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Press Release - U of G Symposium to Explore Whether Fish Perceive Pain

Monday, July 10, 2006

Written by Rachelle Cooper-News Service Officer, Communications and Public Affairs

Issues surrounding which animal species really feel pain and experience
suffering will be explored at a public lecture hosted by the University
of Guelph July 14 at 2 p.m. in Room 141 of the Animal Sciences and
Nutrition Building. The event is free and open to the public.

The "Are Fish Sentient?" symposium, organized by U of G's Aquaculture
Centre and the Centre for the Study of Animal Welfare, will include two
talks followed by informal discussion and debate at 5 p.m. in Gryphs
Sports Lounge.

"Which animal species feel pain in a way that matters like it does to
humans is an issue wrestled with by neuroscientists, philosophers and
biologists alike," said conference organizer Georgia Mason who holds a U
of G Canada Research Chair in animal welfare. "It's an issue that raises
tough questions about what current scientific methods can actually
measure and how we should treat food, research animals and pets."

At 2 p.m., philosophy professor Gary Varner of Texas A&M University will
discuss "Something Fishy? Animal Consciousness and Arguments by
Analogy." Varner wrote one of the first dissertations on environmental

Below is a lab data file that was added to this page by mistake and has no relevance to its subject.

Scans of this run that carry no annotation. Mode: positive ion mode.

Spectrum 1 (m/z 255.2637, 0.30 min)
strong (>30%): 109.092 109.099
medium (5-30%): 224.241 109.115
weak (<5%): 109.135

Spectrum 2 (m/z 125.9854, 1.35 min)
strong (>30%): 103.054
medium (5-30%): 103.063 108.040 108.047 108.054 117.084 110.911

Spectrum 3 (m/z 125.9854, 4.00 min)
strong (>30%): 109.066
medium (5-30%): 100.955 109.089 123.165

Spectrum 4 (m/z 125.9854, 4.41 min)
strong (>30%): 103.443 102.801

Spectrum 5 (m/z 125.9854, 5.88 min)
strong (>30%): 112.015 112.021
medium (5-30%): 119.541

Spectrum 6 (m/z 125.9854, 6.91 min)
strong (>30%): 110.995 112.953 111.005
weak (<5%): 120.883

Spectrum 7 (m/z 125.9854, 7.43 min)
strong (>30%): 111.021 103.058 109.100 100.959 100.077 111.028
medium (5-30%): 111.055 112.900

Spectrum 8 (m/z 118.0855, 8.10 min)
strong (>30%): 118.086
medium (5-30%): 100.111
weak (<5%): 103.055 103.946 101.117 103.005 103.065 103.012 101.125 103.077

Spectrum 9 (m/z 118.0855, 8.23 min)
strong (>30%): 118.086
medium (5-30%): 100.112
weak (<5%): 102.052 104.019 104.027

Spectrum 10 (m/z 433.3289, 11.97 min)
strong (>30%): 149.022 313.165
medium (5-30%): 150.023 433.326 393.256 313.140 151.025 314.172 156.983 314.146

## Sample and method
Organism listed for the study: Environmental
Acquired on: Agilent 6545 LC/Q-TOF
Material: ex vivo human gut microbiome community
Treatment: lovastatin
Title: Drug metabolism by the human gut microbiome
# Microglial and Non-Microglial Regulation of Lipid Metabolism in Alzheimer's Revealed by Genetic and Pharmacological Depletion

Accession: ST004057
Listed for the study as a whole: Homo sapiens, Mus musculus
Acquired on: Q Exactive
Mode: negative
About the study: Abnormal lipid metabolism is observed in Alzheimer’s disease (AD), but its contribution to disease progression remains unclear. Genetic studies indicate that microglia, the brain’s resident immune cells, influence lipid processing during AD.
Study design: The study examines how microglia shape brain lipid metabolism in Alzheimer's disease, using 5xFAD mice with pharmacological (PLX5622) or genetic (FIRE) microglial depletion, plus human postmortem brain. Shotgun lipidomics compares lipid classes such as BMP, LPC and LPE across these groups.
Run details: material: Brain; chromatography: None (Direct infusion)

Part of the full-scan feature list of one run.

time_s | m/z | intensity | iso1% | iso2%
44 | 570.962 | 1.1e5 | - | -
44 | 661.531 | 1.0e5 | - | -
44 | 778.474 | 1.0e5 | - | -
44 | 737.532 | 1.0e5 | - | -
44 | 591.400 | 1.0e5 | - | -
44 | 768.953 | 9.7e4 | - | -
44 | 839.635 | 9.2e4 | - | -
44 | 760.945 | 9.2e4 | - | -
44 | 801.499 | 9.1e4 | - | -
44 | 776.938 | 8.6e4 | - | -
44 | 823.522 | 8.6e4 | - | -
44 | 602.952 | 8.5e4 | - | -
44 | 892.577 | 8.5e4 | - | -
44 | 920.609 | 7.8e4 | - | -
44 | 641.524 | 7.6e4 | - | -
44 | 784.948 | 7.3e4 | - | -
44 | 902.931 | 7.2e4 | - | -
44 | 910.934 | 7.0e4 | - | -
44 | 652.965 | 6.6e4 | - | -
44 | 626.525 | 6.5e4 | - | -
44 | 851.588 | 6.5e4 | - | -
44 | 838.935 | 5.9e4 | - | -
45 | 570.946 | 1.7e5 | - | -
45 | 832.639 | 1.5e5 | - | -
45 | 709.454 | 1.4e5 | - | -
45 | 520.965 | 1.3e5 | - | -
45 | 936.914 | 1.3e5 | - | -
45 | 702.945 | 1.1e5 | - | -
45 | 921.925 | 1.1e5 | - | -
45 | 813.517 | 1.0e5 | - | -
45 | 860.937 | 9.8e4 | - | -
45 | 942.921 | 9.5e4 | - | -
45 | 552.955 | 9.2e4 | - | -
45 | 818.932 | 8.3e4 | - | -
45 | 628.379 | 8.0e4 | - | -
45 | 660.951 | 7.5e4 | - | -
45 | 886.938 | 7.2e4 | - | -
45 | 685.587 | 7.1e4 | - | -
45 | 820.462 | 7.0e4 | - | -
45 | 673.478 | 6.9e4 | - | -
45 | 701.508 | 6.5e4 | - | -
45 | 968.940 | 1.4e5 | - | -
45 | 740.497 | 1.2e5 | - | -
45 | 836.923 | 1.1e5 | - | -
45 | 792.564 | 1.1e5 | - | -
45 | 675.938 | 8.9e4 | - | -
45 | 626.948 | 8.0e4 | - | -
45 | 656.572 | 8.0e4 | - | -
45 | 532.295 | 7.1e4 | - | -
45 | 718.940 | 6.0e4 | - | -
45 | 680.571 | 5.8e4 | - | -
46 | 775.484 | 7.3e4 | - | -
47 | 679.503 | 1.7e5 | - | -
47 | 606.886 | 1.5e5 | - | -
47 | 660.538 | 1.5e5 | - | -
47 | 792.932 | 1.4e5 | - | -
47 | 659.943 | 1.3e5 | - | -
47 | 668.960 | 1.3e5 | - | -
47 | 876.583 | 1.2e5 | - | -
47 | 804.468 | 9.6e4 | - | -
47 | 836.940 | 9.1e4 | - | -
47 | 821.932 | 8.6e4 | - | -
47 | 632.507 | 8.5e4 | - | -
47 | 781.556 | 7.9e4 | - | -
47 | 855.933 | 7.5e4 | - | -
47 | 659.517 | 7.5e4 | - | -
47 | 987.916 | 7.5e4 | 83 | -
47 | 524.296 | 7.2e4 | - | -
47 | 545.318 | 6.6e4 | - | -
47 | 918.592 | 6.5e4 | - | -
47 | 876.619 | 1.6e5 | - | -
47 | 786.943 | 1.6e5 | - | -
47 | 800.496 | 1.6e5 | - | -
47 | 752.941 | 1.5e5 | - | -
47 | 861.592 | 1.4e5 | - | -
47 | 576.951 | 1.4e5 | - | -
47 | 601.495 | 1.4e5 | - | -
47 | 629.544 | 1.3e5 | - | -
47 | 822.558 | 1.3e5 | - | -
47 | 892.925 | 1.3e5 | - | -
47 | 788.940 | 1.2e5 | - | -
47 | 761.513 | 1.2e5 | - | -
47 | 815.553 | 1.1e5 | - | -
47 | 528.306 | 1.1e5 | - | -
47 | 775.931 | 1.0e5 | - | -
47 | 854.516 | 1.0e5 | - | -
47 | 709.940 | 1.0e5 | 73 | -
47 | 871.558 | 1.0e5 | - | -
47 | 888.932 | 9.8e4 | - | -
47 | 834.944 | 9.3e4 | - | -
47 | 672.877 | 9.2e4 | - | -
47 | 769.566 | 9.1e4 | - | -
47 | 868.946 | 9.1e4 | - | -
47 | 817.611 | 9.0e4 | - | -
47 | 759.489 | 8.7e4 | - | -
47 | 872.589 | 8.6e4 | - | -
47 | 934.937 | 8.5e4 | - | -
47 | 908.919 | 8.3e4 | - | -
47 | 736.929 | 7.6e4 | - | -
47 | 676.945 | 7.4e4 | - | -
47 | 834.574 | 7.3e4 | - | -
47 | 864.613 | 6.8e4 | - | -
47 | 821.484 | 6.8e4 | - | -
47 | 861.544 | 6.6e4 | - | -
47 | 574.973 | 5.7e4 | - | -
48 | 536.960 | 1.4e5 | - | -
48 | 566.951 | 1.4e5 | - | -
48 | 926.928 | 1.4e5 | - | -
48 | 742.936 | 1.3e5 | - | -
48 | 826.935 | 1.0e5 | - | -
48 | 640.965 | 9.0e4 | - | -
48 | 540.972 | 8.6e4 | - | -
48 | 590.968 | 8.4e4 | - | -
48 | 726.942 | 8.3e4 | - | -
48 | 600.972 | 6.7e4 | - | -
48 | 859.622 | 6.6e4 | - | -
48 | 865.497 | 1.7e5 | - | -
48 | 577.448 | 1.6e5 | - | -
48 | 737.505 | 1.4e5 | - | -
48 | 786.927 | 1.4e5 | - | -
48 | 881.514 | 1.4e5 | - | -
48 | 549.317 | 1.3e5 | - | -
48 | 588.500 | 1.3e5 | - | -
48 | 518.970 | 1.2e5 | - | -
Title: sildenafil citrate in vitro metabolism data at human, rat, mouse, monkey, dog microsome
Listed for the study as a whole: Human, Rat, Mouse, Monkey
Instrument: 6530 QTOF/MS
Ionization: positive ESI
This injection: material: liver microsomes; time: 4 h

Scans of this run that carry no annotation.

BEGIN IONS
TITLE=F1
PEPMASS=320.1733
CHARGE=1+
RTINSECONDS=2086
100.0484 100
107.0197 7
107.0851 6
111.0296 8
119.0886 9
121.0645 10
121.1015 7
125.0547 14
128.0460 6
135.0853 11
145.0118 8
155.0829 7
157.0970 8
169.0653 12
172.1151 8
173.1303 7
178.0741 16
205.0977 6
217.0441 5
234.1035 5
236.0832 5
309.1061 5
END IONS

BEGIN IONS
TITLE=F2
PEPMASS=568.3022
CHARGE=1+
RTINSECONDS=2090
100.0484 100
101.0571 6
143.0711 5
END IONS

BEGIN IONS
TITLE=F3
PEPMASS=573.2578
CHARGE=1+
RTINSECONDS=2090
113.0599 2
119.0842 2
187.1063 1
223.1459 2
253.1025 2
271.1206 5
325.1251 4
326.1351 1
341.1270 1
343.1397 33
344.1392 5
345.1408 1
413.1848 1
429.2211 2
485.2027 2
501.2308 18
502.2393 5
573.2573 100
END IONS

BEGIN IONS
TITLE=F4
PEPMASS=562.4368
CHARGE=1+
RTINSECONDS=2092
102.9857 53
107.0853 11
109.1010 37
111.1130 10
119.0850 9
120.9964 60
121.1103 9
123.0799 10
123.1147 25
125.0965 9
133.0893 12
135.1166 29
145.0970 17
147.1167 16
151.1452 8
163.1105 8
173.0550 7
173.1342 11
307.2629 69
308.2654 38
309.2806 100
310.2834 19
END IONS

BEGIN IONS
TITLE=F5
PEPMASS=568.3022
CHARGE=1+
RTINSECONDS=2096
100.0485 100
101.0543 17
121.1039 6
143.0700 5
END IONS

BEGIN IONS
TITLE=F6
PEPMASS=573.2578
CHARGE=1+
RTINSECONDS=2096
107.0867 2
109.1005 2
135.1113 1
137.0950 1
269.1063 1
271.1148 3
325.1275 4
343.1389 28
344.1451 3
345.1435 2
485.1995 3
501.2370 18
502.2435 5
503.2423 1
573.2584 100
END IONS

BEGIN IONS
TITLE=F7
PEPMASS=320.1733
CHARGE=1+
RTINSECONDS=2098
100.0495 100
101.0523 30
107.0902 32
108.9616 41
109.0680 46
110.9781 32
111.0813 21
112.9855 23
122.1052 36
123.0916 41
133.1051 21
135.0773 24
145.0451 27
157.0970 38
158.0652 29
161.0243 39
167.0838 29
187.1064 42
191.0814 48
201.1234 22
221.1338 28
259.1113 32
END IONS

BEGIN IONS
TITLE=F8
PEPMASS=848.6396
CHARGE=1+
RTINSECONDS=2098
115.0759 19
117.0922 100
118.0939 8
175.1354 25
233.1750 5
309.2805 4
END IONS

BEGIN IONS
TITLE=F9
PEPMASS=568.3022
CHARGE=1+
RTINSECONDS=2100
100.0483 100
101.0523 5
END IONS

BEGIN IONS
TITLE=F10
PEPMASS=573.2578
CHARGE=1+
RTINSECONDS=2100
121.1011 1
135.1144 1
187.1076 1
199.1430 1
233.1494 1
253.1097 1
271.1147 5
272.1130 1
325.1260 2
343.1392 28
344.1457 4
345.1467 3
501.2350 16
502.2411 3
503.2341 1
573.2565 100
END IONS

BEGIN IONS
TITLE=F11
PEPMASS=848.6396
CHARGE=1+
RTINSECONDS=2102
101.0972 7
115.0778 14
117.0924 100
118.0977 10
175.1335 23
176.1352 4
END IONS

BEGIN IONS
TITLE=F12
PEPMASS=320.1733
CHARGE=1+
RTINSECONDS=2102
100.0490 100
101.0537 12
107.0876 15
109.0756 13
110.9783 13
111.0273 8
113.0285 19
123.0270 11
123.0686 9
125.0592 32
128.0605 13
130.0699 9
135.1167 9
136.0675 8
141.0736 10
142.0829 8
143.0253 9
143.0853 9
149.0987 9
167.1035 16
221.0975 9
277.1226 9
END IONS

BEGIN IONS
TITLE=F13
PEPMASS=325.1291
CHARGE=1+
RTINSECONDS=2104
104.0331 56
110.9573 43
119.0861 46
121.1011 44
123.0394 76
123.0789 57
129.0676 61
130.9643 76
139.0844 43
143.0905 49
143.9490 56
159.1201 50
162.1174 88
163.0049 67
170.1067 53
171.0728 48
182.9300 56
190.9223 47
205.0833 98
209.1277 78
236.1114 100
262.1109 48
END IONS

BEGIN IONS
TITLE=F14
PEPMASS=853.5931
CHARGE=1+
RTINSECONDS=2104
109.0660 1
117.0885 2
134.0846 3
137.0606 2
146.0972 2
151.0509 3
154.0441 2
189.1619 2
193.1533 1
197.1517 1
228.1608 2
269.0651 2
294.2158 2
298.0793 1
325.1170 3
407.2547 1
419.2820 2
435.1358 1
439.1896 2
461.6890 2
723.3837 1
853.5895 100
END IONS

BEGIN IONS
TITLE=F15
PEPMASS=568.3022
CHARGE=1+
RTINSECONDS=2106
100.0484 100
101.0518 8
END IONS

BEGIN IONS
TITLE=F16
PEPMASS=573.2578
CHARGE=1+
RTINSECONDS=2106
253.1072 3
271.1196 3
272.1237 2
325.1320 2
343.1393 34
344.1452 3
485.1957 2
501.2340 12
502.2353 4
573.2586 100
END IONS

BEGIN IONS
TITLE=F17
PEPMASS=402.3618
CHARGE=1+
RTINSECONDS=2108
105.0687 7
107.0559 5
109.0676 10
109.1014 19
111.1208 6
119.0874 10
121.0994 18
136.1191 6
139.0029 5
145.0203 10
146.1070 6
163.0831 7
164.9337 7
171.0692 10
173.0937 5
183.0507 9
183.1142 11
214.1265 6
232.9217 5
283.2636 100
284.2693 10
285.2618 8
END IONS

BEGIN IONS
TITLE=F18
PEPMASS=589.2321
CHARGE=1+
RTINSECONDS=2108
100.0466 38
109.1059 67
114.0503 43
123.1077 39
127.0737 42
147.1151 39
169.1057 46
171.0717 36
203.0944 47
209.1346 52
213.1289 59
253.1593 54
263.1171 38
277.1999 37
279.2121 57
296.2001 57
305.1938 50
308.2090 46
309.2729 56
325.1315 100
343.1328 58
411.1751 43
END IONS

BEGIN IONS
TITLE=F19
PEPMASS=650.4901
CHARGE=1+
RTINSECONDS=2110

ethics and has since published a book and over 30 articles on related
topics. His book, In Nature's Interests? Interests, Animal Rights and
Environmental Ethics, examines the alleged divide between animal rights
views and sound environmental policy. His published papers cover related
topics in medical research, cloning, animal agriculture and human
nutrition, and pet ownership. He is currently working on a second book,
Sustaining Animals: Envisioning Humane Sustainable Communities.

At 3:45 p.m., Victoria Braithwaite, a behavioural biologist from
Edinburgh University, will speak on "Can Fish Perceive Pain? And Do They
Have the Capacity to Suffer?" Braithwaite specializes in fish behaviour,
including their pain responses, and has published many scientific papers
on animal cognition and navigation. By combining information about an
animal's sensory and neural capabilities with information about its
evolution and its environment, she hopes to gain a better understanding
of how and why animals vary in their cognitive abilities and behavio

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